Floods cause more property damage than any other hazard in Canada, and water-related losses now exceed fire and theft as the main source of property insurance claims. Public spending on flood relief has grown, and is projected to increase dramatically over the next decade, so governments have been changing their policies to reduce their financial exposure by shifting responsibility to homeowners. An implicit assumption of this policy shift is that individual homeowners must share greater responsibility for protecting their property by purchasing newly available flood insurance. Evidence is presented suggesting that consumer demand for flood insurance may be insufficient for economic viability. Low risk perception and a moral hazard created by government disaster assistance limit incentives for purchasing insurance.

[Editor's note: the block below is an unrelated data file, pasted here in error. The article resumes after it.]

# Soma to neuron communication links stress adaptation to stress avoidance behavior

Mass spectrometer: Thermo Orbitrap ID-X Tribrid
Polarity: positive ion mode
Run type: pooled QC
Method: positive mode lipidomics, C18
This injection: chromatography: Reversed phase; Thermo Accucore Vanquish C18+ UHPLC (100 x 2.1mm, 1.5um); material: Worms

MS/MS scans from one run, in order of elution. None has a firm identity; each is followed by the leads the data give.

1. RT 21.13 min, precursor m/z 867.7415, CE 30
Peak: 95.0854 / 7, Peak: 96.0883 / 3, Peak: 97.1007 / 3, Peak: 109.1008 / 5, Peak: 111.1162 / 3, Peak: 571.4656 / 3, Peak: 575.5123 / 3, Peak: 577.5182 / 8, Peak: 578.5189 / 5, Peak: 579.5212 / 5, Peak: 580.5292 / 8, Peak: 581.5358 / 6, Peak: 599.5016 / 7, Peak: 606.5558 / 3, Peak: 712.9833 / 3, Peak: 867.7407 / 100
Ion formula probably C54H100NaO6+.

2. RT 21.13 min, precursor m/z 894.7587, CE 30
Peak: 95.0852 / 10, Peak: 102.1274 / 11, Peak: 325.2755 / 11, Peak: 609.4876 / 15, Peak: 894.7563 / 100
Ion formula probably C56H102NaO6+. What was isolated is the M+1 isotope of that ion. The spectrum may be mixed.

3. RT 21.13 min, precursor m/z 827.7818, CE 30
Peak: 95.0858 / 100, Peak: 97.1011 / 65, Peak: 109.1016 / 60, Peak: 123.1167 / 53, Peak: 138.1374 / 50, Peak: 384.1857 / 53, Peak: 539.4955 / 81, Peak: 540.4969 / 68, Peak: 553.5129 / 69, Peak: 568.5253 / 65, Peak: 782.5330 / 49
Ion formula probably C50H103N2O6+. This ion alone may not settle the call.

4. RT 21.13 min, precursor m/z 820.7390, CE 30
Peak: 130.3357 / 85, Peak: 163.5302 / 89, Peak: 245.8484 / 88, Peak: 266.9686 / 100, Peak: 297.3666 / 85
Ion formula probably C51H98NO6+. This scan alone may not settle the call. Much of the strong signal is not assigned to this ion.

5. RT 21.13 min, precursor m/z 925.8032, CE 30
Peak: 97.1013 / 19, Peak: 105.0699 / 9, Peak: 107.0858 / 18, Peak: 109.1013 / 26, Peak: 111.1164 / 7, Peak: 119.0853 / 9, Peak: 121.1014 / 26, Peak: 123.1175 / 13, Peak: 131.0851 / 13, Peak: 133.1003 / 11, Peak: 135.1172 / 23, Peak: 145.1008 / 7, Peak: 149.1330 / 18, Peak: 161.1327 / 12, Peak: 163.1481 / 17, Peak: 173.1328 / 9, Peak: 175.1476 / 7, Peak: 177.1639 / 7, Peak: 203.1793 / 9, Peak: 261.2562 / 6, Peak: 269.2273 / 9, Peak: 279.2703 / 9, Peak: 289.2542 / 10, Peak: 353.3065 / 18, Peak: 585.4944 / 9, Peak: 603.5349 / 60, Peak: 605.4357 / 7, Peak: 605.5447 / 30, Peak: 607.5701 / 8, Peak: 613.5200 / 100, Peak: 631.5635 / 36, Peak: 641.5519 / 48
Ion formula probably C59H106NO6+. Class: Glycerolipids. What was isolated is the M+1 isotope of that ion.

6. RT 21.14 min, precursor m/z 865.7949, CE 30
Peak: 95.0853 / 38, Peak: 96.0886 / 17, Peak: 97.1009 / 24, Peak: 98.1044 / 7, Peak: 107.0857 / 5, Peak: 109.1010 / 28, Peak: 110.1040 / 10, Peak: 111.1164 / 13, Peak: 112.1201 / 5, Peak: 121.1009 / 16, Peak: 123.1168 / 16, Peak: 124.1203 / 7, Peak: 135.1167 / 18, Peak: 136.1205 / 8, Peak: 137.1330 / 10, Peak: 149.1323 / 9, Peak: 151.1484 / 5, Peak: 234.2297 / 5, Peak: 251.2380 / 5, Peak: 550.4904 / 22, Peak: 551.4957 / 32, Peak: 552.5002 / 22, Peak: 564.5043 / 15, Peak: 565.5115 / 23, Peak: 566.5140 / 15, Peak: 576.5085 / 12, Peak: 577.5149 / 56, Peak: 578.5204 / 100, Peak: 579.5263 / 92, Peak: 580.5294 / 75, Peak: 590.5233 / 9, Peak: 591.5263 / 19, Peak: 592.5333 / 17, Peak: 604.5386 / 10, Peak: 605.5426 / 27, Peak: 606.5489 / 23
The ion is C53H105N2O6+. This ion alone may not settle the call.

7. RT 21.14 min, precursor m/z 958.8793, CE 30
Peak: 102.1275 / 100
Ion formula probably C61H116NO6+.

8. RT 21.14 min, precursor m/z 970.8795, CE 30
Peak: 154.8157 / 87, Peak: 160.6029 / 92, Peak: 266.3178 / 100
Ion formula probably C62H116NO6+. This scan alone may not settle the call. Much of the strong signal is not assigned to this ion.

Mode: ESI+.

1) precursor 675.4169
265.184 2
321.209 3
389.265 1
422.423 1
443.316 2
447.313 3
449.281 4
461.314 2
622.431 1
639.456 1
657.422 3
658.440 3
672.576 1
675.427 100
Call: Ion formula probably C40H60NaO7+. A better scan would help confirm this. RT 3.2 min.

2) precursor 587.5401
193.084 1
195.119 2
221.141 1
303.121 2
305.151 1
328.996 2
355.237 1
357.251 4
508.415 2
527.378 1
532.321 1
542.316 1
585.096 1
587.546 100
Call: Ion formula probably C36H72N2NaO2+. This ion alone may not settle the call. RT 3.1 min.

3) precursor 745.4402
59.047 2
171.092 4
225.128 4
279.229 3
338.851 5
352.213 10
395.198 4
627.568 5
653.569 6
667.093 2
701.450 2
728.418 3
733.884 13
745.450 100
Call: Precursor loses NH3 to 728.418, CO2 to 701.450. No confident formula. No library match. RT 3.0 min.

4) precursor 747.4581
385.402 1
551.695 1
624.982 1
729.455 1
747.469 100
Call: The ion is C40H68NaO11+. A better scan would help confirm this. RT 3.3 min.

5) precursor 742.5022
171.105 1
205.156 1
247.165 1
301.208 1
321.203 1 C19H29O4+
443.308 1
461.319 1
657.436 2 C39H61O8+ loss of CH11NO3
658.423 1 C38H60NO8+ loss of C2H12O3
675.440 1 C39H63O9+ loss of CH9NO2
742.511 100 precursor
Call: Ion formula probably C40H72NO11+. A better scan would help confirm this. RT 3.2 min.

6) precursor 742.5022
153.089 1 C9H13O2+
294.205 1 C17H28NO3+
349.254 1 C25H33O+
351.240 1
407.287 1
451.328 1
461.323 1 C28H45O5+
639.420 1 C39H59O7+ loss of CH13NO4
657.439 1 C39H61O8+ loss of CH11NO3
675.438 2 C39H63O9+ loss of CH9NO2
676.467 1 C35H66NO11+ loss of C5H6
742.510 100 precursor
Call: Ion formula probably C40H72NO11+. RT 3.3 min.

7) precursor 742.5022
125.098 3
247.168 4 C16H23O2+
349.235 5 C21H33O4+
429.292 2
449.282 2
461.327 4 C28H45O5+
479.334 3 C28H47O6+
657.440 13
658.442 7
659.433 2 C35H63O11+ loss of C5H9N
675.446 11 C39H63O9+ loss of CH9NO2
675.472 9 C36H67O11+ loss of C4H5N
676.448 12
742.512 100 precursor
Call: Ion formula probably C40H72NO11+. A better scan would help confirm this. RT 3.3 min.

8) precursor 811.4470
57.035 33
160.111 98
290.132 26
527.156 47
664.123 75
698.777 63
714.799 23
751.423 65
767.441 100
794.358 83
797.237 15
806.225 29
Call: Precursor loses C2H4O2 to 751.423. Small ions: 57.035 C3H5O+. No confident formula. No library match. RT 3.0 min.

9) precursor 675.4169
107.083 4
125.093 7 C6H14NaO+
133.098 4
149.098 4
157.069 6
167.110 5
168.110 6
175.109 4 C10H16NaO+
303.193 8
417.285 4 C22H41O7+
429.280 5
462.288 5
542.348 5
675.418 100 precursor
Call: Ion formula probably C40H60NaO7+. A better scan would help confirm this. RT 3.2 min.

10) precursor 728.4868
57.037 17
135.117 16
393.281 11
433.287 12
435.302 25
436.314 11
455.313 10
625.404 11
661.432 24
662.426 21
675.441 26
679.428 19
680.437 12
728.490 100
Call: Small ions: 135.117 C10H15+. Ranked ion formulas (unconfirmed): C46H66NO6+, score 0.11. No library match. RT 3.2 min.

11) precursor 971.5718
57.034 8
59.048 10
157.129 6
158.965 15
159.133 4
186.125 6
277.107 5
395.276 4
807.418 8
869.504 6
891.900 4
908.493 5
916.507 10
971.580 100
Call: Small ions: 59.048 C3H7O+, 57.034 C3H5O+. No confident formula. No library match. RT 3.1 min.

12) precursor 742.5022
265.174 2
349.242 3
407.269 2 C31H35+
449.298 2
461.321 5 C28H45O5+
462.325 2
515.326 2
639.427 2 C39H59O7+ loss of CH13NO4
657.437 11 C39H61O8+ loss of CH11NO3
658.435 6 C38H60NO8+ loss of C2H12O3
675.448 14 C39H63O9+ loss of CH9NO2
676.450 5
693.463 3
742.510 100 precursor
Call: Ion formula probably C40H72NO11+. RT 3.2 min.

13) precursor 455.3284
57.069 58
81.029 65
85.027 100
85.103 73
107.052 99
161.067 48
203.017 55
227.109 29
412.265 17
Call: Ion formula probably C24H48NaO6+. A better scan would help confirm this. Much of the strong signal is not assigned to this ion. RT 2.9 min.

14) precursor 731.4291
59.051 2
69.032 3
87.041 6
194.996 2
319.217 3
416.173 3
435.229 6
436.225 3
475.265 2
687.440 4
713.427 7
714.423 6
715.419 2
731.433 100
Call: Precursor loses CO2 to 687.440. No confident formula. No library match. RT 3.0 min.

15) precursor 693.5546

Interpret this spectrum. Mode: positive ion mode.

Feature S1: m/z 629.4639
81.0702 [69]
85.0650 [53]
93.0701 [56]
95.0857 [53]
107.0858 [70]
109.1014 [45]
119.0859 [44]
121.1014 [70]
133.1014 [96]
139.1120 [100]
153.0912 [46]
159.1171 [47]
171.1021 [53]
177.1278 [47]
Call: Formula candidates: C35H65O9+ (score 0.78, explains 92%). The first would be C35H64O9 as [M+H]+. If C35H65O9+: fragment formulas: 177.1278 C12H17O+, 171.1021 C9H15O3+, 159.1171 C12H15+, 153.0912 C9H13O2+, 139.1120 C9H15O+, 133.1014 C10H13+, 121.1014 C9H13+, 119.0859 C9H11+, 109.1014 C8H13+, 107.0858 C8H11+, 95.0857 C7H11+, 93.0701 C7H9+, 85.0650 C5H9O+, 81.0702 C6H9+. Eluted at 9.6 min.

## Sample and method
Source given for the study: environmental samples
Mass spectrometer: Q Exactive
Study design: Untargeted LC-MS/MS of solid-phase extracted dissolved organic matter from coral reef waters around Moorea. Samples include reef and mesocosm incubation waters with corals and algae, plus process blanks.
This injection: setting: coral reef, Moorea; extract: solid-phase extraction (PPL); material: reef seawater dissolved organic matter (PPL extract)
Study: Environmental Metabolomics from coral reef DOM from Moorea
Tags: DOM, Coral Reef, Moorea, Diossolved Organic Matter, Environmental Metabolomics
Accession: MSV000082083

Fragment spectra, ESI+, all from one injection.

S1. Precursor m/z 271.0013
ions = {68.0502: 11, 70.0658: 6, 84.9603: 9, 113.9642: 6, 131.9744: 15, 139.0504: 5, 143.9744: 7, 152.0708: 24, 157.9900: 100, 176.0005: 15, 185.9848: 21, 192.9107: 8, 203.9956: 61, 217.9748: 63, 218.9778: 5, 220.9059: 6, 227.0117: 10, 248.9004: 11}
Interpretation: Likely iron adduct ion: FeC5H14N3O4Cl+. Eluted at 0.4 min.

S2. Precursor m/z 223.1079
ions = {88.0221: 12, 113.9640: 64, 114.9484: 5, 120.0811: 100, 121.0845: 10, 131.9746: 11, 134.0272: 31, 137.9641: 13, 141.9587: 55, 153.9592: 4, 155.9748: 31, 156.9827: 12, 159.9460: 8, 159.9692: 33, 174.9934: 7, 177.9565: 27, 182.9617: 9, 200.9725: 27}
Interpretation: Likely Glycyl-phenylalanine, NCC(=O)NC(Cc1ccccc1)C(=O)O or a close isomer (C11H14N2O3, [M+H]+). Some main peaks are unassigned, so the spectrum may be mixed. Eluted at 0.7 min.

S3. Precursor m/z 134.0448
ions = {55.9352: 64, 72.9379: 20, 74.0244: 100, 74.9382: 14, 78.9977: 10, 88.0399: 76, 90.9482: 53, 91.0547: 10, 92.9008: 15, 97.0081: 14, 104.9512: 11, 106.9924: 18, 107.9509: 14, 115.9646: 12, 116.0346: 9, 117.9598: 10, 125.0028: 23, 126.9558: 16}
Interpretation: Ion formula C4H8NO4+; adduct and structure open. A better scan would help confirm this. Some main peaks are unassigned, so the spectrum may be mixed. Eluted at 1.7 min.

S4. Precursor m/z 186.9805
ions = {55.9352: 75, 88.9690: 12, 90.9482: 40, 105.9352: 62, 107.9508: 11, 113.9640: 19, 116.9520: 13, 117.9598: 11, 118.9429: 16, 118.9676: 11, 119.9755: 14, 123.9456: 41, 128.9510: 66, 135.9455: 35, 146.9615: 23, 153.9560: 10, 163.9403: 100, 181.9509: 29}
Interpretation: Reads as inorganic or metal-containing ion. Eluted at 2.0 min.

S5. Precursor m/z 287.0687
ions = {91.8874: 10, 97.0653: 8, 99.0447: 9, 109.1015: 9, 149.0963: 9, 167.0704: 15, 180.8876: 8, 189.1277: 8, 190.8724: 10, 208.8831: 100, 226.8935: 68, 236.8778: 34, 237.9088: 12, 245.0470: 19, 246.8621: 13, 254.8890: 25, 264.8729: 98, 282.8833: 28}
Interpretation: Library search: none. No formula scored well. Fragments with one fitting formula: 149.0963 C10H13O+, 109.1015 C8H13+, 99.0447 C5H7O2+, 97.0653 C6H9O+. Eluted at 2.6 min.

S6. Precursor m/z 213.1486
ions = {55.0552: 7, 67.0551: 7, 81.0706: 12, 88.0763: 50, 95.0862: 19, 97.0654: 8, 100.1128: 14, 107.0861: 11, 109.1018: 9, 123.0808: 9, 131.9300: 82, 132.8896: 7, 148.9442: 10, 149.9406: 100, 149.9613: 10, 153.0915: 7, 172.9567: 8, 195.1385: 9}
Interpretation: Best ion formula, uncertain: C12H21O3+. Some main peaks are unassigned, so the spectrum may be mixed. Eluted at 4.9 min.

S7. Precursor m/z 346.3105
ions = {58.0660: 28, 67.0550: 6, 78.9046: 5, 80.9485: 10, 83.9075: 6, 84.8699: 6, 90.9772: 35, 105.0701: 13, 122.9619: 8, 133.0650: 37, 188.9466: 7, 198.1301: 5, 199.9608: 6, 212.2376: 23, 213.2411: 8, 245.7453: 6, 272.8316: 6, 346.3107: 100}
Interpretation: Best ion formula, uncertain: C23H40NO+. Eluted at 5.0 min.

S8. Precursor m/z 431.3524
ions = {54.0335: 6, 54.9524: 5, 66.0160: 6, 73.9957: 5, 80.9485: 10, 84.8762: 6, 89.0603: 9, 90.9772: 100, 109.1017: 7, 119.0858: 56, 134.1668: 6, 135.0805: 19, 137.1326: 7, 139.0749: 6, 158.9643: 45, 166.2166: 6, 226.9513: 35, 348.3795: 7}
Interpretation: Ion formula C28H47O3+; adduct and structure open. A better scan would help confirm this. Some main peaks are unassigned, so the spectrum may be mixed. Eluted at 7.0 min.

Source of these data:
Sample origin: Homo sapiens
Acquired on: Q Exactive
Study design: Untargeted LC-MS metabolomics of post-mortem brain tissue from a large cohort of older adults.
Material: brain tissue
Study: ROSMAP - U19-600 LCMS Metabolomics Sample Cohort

• Jason Thistlethwaite

    Jason Thistlethwaite is a CIGI fellow, as well as assistant professor in the School of Environment, Enterprise and Development in the Faculty of Environment at the University of Waterloo. His research focuses on the implications of the new environmental and climate change risks disclosure regime on the financial sector, and on recommendations to help align policy and industry’s resources toward an effective approach to mitigate climate change.